Here at Home Ec 101 we get a lot of questions on how to stretch those grocery dollars. One of my personal favorites is to buy a whole chicken. You can get a lot of bang for your buck with one of these, just make sure you don’t buy one injected with anything over 5% sodium solution; it burns me up to pay for water.
The chicken in today’s example was 5lbs, and I’ll be using it for three meals. Also the bones will later be used for homemade stock. It is important to consider seasonings carefully when deciding on the future use of the bird. In this example, I have the original meal, chicken salad, and a stir fry. With this in mind, I chose not go crazy with an exotic rub. However, spice rubs can be fun, and I will link to several of my favorites after the recipe.
When preparing roast chicken, I first preheat the oven to 350. I then remove the bird from its packaging and give it a quick rinse. Some cooks claim this is unnecessary, but it gives me a chance to give the meat a good once over and remove any missed pin feathers.
Never forget to remove the giblets! I don’t eat them, but some people swear giblet gravy is the only way to go. I’ll leave that to your discretion.
Do not forget to sanitize your sink and nearby counters after rinsing raw chicken. This is a common point of cross-contamination.
We’ll tackle gravy on another day.
Slather the chicken with 1 – 2 TBSP of olive oil. Don’t be scared to use your hands and get all of the crevices. The fat is what keeps the bird moist and ensures basting is unnecessary. Rub the bird with your choice of spices. The chicken in the picture above example was rubbed with Chef Paul Prudhomme Blackened Redfish Magic, one of my favorite seasoning blends. (I served the meal with baked sweet potatoes, roasted carrots and onions, and dressing.)
Place the chicken in a heavy roasting pan or large casserole dish. Make sure the pan is deep enough to contain two or three cups of liquid in addition to the bird and any vegetables. Typically, I like to add potatoes, carrots, and onions to the pan. As a final touch, I usually add a few slices of onion and a sliced clove of garlic to the cavity.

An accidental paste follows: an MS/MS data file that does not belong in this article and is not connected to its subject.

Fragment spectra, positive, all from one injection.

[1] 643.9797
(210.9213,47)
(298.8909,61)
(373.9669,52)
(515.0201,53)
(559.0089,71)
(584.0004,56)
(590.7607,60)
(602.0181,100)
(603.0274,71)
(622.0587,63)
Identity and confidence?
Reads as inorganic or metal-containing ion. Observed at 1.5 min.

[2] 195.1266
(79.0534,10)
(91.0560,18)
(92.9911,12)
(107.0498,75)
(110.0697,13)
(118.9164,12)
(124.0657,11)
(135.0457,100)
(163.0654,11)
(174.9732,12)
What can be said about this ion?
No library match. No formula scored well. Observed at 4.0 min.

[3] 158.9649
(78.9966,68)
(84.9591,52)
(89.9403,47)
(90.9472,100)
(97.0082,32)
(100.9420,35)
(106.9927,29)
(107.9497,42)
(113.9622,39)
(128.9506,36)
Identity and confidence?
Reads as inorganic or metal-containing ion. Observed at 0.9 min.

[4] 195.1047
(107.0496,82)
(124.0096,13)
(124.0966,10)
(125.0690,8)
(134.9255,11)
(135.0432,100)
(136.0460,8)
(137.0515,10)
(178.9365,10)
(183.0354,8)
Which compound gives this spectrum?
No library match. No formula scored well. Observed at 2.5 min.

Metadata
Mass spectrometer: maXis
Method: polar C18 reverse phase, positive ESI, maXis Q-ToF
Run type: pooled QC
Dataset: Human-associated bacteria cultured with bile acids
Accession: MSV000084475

The vegetables will absorb some of the juices and a lot of flavor from the chicken. Be careful to not overload your pan, a crowded pan can increase the cook time.
The bird will need to be roasted for approximately twenty minutes per pound. Check on the bird occasionally (with the light, not by opening the door), if the skin starts to brown too quickly, tent the bird with aluminum foil. Fold foil into a tent shape and place over the breast to protect it from direct heat.
Remove the bird from the oven and check the temperature with a meat thermometer. Poultry needs to be cooked to an internal temperature of 180*. It is important to note that the internal temperature of the bird will rise for 5 to 10 minutes after it has been removed from the oven. Don’t despair if the temperature reads 178; it will reach 180 before carving. Remove the bird from the tray and set on a cutting board, preferably one with a well around the edge to catch drippings.
If you had vegetables in the pan, check them for doneness and return them to the oven if necessary.
Enjoy your first meal. Let the chicken hang out in the fridge while you eat.
After dinner come back to your chicken. Separate the meat from the bones and store refrigerated in tightly sealed containers. I toss the remaining carcass in a large freezer bag and wait until it’s been joined by a friend or two before preparing stock.
Recipes for the leftover meat will follow, over the next few days.
Enjoy these additional ideas for seasoning roast chicken: